WASHINGTON - Reforms to lead abatement rules for professional  renovators and remodelers were introduced in the U.S. Senate, and both the Window & Door Makers and the National Lumber & Building Materials Dealers associations  signed on. The law, say the groups, would reduce costly requirements of Environmental Protection Agency rules for which they says EPA has provided inadequate support.  WDMA says EPA's Lead: Renovation,

Lowe's Remodeling Lead Dust Fines Total $500,000
EPA fines Lowe's for not training installers on lead dust abatement.









Repair and Painting (LRRP) Rule will get needed reforms through "Lead Exposure Reduction Amendments Act of 2015" (S. 1987), introduced by Sen. Jim Inhofe (R-OK) and Chair of the Senate Environment & Public Works Committee. It is a companion to H.R. 2328, introduced in the House of Representatives by Rep. Kevin Cramer (R-ND) earlier this year.

"After five years of experience with this rule, it is clear that EPA still has no intention of meeting the requirements of its own regulation. EPA's failure to produce an accurate test kit has created the need for costly alternatives to renovators and others in industry," said WDMA President Michael O'Brien. "The regulation continues to burden many homeowners with unnecessary costs due to faulty test kits and the removal of the opt-out clause. This legislation is a common-sense fix which will refocus efforts on protecting pregnant women and small children, and we applaud Senator Inhofe for his continued leadership on this issue."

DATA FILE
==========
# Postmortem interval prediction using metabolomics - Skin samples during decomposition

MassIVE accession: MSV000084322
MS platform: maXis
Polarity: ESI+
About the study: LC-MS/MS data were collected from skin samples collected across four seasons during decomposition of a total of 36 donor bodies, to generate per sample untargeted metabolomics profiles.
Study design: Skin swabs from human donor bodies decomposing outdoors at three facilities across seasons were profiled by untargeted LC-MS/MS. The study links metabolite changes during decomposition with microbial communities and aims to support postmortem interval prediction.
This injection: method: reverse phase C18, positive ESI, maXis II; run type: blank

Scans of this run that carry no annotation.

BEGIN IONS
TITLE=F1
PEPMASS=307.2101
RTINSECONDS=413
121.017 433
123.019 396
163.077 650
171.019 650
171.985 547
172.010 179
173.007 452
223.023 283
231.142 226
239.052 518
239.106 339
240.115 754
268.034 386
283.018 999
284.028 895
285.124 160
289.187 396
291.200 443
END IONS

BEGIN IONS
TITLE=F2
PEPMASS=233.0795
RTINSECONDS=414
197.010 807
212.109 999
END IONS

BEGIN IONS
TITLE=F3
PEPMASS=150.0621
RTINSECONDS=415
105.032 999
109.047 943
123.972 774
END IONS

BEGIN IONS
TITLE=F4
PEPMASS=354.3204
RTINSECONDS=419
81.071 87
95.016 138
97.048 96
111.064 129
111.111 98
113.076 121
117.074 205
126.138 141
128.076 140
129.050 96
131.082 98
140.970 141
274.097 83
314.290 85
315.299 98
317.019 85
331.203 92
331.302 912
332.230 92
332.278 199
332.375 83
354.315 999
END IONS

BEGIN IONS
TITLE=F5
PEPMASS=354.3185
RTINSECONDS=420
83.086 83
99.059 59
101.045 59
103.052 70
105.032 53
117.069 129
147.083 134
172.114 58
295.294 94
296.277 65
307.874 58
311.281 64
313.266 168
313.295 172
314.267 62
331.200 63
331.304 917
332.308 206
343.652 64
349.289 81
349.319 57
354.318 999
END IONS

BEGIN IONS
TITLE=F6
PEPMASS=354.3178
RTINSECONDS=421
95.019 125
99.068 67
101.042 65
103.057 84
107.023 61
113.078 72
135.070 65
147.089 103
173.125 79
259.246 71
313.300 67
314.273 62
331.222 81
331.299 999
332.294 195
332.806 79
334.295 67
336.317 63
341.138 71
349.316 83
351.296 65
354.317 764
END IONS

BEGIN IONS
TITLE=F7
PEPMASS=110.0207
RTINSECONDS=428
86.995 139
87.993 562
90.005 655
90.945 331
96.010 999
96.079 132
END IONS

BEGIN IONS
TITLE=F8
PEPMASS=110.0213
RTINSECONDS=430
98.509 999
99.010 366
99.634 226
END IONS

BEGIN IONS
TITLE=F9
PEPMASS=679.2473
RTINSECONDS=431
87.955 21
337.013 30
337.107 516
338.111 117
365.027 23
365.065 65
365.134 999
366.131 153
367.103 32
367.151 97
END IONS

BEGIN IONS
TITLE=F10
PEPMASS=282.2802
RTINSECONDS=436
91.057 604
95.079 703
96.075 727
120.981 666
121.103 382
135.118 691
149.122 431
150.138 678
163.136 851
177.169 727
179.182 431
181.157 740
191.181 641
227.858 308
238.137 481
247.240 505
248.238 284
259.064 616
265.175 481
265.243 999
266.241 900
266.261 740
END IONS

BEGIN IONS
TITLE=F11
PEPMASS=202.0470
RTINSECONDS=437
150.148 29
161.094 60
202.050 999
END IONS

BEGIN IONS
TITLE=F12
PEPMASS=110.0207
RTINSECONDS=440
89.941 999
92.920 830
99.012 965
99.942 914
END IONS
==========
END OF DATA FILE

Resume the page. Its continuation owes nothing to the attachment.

$1.1 Billion Lead Paint Abatement Ruling

Sherwin-Williams, NL Industries and ConAgra must set aside $1.1 billion for lead paint abatement.


The LRRP rule requires renovation work that disturbs more than six square feet on the interior of a pre-1978 home and all window and door replacement to follow rigorous work practices supervised by an EPA-certified renovator, and requires that it be performed by an EPA-certified renovation firm. In July 2010, EPA removed an "opt-out provision" that let homeowners without children under six or pregnant women forego the use of lead-safe work practices. The rule change more than doubled the number of homes subject to the rule, say by the NLBDMA and WDMA, citing EPA's own estimates that the amendment adds more than $336 million per year in compliance costs for remodelers.  
"EPA's effort to expand the Lead Rule beyond its original intent and failure to approve a lead test kit meeting its own rule has been a major disappointment," said NLBMDA Chairman J.D. Saunders, Vice President of Economy Lumber in Campbell, California. "Safety is a priority for NLBMDA and we support protecting pregnant women and young children from lead exposure but action is needed to reduce the regulatory burden of the rule."
WDMA also notes that while EPA projected a commercially available lead test kit would be on the market when the rule took effect in 2010, none is available that meets technical standards. "The lack of compliant test kits approved by the EPA has added millions in compliance costs with consumers paying for unnecessary work because of false positive test results," EPA says.
The new Senate bill would restore the "opt-out" clause, suspend the rule if EPA cannot approve a commercially available test kit meeting the regulation's requirements, and prohibits expansion of the rule to commercial buildings. 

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